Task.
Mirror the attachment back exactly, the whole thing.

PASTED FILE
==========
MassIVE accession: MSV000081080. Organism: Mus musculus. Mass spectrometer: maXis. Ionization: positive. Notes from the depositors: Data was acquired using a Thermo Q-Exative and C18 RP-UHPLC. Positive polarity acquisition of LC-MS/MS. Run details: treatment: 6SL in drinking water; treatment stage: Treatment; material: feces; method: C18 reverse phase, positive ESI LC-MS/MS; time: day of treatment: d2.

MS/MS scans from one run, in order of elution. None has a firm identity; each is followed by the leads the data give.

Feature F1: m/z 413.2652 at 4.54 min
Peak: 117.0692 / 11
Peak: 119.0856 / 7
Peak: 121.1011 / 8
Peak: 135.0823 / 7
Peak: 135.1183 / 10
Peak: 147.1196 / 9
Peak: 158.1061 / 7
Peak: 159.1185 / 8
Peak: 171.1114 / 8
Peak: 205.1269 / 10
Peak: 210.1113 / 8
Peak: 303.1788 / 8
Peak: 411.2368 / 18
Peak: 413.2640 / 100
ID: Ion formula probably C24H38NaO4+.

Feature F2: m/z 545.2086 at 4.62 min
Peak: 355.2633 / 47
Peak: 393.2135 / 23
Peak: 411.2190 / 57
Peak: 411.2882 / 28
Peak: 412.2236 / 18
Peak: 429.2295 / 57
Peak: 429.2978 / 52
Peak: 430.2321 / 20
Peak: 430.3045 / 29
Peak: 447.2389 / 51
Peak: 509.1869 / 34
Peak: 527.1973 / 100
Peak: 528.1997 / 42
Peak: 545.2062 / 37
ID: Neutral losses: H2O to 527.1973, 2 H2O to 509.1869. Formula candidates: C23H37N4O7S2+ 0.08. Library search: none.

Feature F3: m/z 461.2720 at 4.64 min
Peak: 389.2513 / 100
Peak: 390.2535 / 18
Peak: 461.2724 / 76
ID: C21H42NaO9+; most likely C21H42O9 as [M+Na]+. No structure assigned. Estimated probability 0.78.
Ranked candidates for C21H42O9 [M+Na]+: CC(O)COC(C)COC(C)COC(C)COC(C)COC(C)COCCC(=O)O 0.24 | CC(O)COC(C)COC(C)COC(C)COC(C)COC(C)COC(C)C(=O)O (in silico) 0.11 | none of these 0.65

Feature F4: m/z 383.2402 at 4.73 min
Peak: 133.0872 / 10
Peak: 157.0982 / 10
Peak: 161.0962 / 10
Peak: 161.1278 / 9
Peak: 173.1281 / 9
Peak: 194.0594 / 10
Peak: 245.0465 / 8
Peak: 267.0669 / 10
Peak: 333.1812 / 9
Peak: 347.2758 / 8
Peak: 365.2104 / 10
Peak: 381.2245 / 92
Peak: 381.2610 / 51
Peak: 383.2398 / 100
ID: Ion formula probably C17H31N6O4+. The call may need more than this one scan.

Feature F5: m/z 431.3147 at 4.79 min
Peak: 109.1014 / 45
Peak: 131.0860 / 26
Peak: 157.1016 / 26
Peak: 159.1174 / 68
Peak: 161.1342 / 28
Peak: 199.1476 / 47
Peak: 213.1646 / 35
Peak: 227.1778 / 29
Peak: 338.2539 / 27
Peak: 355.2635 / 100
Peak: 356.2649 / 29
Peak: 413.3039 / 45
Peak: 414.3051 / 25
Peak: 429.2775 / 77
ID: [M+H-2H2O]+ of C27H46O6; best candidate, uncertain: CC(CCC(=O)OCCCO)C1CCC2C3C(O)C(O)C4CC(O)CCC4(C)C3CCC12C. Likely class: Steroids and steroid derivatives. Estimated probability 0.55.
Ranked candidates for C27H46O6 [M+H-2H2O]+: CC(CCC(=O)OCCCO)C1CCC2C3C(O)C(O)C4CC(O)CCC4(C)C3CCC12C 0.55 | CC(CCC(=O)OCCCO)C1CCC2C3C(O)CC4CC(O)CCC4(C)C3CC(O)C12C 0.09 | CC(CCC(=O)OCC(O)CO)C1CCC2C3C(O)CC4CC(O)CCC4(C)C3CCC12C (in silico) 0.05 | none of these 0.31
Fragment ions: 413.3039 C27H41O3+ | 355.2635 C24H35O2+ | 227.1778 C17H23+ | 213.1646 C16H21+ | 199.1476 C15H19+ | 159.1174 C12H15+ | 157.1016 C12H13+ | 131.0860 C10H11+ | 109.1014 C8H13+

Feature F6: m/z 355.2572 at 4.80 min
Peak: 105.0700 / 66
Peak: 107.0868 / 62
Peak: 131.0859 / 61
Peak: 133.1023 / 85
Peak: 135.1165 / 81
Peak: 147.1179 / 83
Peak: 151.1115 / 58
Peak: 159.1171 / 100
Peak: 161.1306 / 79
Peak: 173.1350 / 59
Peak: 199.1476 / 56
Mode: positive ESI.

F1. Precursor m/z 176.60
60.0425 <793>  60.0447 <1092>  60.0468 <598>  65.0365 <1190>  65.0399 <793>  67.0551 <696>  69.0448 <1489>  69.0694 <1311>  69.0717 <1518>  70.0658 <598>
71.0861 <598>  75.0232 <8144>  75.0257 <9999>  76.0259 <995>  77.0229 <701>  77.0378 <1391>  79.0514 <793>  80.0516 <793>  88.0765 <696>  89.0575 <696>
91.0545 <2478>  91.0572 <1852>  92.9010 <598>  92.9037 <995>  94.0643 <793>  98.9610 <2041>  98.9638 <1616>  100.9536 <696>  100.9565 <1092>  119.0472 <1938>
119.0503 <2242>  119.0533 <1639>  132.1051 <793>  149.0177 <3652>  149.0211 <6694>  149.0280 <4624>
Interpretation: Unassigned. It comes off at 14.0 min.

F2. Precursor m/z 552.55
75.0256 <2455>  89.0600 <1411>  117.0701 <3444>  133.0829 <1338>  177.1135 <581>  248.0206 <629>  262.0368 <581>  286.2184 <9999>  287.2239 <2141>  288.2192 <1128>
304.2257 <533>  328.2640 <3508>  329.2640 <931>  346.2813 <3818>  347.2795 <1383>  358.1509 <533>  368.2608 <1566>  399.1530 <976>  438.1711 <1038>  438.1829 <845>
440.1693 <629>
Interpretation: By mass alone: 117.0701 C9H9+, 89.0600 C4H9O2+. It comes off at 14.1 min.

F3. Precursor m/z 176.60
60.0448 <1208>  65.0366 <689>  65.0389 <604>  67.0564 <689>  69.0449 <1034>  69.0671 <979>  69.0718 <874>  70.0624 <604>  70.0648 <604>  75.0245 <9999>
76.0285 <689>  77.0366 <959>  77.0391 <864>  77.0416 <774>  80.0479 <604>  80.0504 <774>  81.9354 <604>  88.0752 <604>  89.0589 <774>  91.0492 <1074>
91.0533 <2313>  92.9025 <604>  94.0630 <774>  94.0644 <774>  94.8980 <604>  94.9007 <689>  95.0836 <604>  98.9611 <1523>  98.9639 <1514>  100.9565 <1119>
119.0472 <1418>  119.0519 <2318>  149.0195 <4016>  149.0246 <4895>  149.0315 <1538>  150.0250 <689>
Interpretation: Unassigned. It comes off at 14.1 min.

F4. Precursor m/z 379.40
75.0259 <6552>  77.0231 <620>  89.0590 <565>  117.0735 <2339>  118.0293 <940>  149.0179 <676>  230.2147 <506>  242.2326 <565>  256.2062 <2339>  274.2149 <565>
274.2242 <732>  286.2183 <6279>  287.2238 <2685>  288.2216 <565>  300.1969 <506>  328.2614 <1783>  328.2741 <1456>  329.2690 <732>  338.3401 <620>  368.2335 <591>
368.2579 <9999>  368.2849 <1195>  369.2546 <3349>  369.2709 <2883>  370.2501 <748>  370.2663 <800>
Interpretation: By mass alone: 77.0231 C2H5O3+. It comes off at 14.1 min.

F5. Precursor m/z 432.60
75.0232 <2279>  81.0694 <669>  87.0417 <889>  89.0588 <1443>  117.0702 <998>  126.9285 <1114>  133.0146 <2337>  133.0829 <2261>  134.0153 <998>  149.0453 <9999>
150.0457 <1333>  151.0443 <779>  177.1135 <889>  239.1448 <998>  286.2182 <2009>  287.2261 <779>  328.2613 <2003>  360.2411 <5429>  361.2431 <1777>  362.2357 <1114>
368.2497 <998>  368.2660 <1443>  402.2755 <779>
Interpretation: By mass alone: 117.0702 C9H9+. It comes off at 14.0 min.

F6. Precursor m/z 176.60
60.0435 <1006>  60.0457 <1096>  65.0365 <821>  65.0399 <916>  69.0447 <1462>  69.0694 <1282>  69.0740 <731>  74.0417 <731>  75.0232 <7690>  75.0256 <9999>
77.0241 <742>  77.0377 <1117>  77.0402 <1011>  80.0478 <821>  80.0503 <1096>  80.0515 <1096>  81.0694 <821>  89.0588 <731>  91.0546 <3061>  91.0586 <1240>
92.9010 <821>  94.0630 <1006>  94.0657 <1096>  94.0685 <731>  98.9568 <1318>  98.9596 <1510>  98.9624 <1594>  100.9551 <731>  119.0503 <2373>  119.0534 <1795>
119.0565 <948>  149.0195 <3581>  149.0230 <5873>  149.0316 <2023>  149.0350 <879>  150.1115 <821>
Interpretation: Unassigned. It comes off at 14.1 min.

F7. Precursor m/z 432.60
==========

MassIVE accession: MSV000081080. Organism: Mus musculus. Mass spectrometer: maXis. Ionization: positive. Notes from the depositors: Data was acquired using a Thermo Q-Exative and C18 RP-UHPLC. Positive polarity acquisition of LC-MS/MS. Run details: treatment: 6SL in drinking water; treatment stage: Treatment; material: feces; method: C18 reverse phase, positive ESI LC-MS/MS; time: day of treatment: d2.

MS/MS scans from one run, in order of elution. None has a firm identity; each is followed by the leads the data give.

Feature F1: m/z 413.2652 at 4.54 min
Peak: 117.0692 / 11
Peak: 119.0856 / 7
Peak: 121.1011 / 8
Peak: 135.0823 / 7
Peak: 135.1183 / 10
Peak: 147.1196 / 9
Peak: 158.1061 / 7
Peak: 159.1185 / 8
Peak: 171.1114 / 8
Peak: 205.1269 / 10
Peak: 210.1113 / 8
Peak: 303.1788 / 8
Peak: 411.2368 / 18
Peak: 413.2640 / 100
ID: Ion formula probably C24H38NaO4+.

Feature F2: m/z 545.2086 at 4.62 min
Peak: 355.2633 / 47
Peak: 393.2135 / 23
Peak: 411.2190 / 57
Peak: 411.2882 / 28
Peak: 412.2236 / 18
Peak: 429.2295 / 57
Peak: 429.2978 / 52
Peak: 430.2321 / 20
Peak: 430.3045 / 29
Peak: 447.2389 / 51
Peak: 509.1869 / 34
Peak: 527.1973 / 100
Peak: 528.1997 / 42
Peak: 545.2062 / 37
ID: Neutral losses: H2O to 527.1973, 2 H2O to 509.1869. Formula candidates: C23H37N4O7S2+ 0.08. Library search: none.

Feature F3: m/z 461.2720 at 4.64 min
Peak: 389.2513 / 100
Peak: 390.2535 / 18
Peak: 461.2724 / 76
ID: C21H42NaO9+; most likely C21H42O9 as [M+Na]+. No structure assigned. Estimated probability 0.78.
Ranked candidates for C21H42O9 [M+Na]+: CC(O)COC(C)COC(C)COC(C)COC(C)COC(C)COCCC(=O)O 0.24 | CC(O)COC(C)COC(C)COC(C)COC(C)COC(C)COC(C)C(=O)O (in silico) 0.11 | none of these 0.65

Feature F4: m/z 383.2402 at 4.73 min
Peak: 133.0872 / 10
Peak: 157.0982 / 10
Peak: 161.0962 / 10
Peak: 161.1278 / 9
Peak: 173.1281 / 9
Peak: 194.0594 / 10
Peak: 245.0465 / 8
Peak: 267.0669 / 10
Peak: 333.1812 / 9
Peak: 347.2758 / 8
Peak: 365.2104 / 10
Peak: 381.2245 / 92
Peak: 381.2610 / 51
Peak: 383.2398 / 100
ID: Ion formula probably C17H31N6O4+. The call may need more than this one scan.

Feature F5: m/z 431.3147 at 4.79 min
Peak: 109.1014 / 45
Peak: 131.0860 / 26
Peak: 157.1016 / 26
Peak: 159.1174 / 68
Peak: 161.1342 / 28
Peak: 199.1476 / 47
Peak: 213.1646 / 35
Peak: 227.1778 / 29
Peak: 338.2539 / 27
Peak: 355.2635 / 100
Peak: 356.2649 / 29
Peak: 413.3039 / 45
Peak: 414.3051 / 25
Peak: 429.2775 / 77
ID: [M+H-2H2O]+ of C27H46O6; best candidate, uncertain: CC(CCC(=O)OCCCO)C1CCC2C3C(O)C(O)C4CC(O)CCC4(C)C3CCC12C. Likely class: Steroids and steroid derivatives. Estimated probability 0.55.
Ranked candidates for C27H46O6 [M+H-2H2O]+: CC(CCC(=O)OCCCO)C1CCC2C3C(O)C(O)C4CC(O)CCC4(C)C3CCC12C 0.55 | CC(CCC(=O)OCCCO)C1CCC2C3C(O)CC4CC(O)CCC4(C)C3CC(O)C12C 0.09 | CC(CCC(=O)OCC(O)CO)C1CCC2C3C(O)CC4CC(O)CCC4(C)C3CCC12C (in silico) 0.05 | none of these 0.31
Fragment ions: 413.3039 C27H41O3+ | 355.2635 C24H35O2+ | 227.1778 C17H23+ | 213.1646 C16H21+ | 199.1476 C15H19+ | 159.1174 C12H15+ | 157.1016 C12H13+ | 131.0860 C10H11+ | 109.1014 C8H13+

Feature F6: m/z 355.2572 at 4.80 min
Peak: 105.0700 / 66
Peak: 107.0868 / 62
Peak: 131.0859 / 61
Peak: 133.1023 / 85
Peak: 135.1165 / 81
Peak: 147.1179 / 83
Peak: 151.1115 / 58
Peak: 159.1171 / 100
Peak: 161.1306 / 79
Peak: 173.1350 / 59
Peak: 199.1476 / 56
Mode: positive ESI.

F1. Precursor m/z 176.60
60.0425 <793>  60.0447 <1092>  60.0468 <598>  65.0365 <1190>  65.0399 <793>  67.0551 <696>  69.0448 <1489>  69.0694 <1311>  69.0717 <1518>  70.0658 <598>
71.0861 <598>  75.0232 <8144>  75.0257 <9999>  76.0259 <995>  77.0229 <701>  77.0378 <1391>  79.0514 <793>  80.0516 <793>  88.0765 <696>  89.0575 <696>
91.0545 <2478>  91.0572 <1852>  92.9010 <598>  92.9037 <995>  94.0643 <793>  98.9610 <2041>  98.9638 <1616>  100.9536 <696>  100.9565 <1092>  119.0472 <1938>
119.0503 <2242>  119.0533 <1639>  132.1051 <793>  149.0177 <3652>  149.0211 <6694>  149.0280 <4624>
Interpretation: Unassigned. It comes off at 14.0 min.

F2. Precursor m/z 552.55
75.0256 <2455>  89.0600 <1411>  117.0701 <3444>  133.0829 <1338>  177.1135 <581>  248.0206 <629>  262.0368 <581>  286.2184 <9999>  287.2239 <2141>  288.2192 <1128>
304.2257 <533>  328.2640 <3508>  329.2640 <931>  346.2813 <3818>  347.2795 <1383>  358.1509 <533>  368.2608 <1566>  399.1530 <976>  438.1711 <1038>  438.1829 <845>
440.1693 <629>
Interpretation: By mass alone: 117.0701 C9H9+, 89.0600 C4H9O2+. It comes off at 14.1 min.

F3. Precursor m/z 176.60
60.0448 <1208>  65.0366 <689>  65.0389 <604>  67.0564 <689>  69.0449 <1034>  69.0671 <979>  69.0718 <874>  70.0624 <604>  70.0648 <604>  75.0245 <9999>
76.0285 <689>  77.0366 <959>  77.0391 <864>  77.0416 <774>  80.0479 <604>  80.0504 <774>  81.9354 <604>  88.0752 <604>  89.0589 <774>  91.0492 <1074>
91.0533 <2313>  92.9025 <604>  94.0630 <774>  94.0644 <774>  94.8980 <604>  94.9007 <689>  95.0836 <604>  98.9611 <1523>  98.9639 <1514>  100.9565 <1119>
119.0472 <1418>  119.0519 <2318>  149.0195 <4016>  149.0246 <4895>  149.0315 <1538>  150.0250 <689>
Interpretation: Unassigned. It comes off at 14.1 min.

F4. Precursor m/z 379.40
75.0259 <6552>  77.0231 <620>  89.0590 <565>  117.0735 <2339>  118.0293 <940>  149.0179 <676>  230.2147 <506>  242.2326 <565>  256.2062 <2339>  274.2149 <565>
274.2242 <732>  286.2183 <6279>  287.2238 <2685>  288.2216 <565>  300.1969 <506>  328.2614 <1783>  328.2741 <1456>  329.2690 <732>  338.3401 <620>  368.2335 <591>
368.2579 <9999>  368.2849 <1195>  369.2546 <3349>  369.2709 <2883>  370.2501 <748>  370.2663 <800>
Interpretation: By mass alone: 77.0231 C2H5O3+. It comes off at 14.1 min.

F5. Precursor m/z 432.60
75.0232 <2279>  81.0694 <669>  87.0417 <889>  89.0588 <1443>  117.0702 <998>  126.9285 <1114>  133.0146 <2337>  133.0829 <2261>  134.0153 <998>  149.0453 <9999>
150.0457 <1333>  151.0443 <779>  177.1135 <889>  239.1448 <998>  286.2182 <2009>  287.2261 <779>  328.2613 <2003>  360.2411 <5429>  361.2431 <1777>  362.2357 <1114>
368.2497 <998>  368.2660 <1443>  402.2755 <779>
Interpretation: By mass alone: 117.0702 C9H9+. It comes off at 14.0 min.

F6. Precursor m/z 176.60
60.0435 <1006>  60.0457 <1096>  65.0365 <821>  65.0399 <916>  69.0447 <1462>  69.0694 <1282>  69.0740 <731>  74.0417 <731>  75.0232 <7690>  75.0256 <9999>
77.0241 <742>  77.0377 <1117>  77.0402 <1011>  80.0478 <821>  80.0503 <1096>  80.0515 <1096>  81.0694 <821>  89.0588 <731>  91.0546 <3061>  91.0586 <1240>
92.9010 <821>  94.0630 <1006>  94.0657 <1096>  94.0685 <731>  98.9568 <1318>  98.9596 <1510>  98.9624 <1594>  100.9551 <731>  119.0503 <2373>  119.0534 <1795>
119.0565 <948>  149.0195 <3581>  149.0230 <5873>  149.0316 <2023>  149.0350 <879>  150.1115 <821>
Interpretation: Unassigned. It comes off at 14.1 min.

F7. Precursor m/z 432.60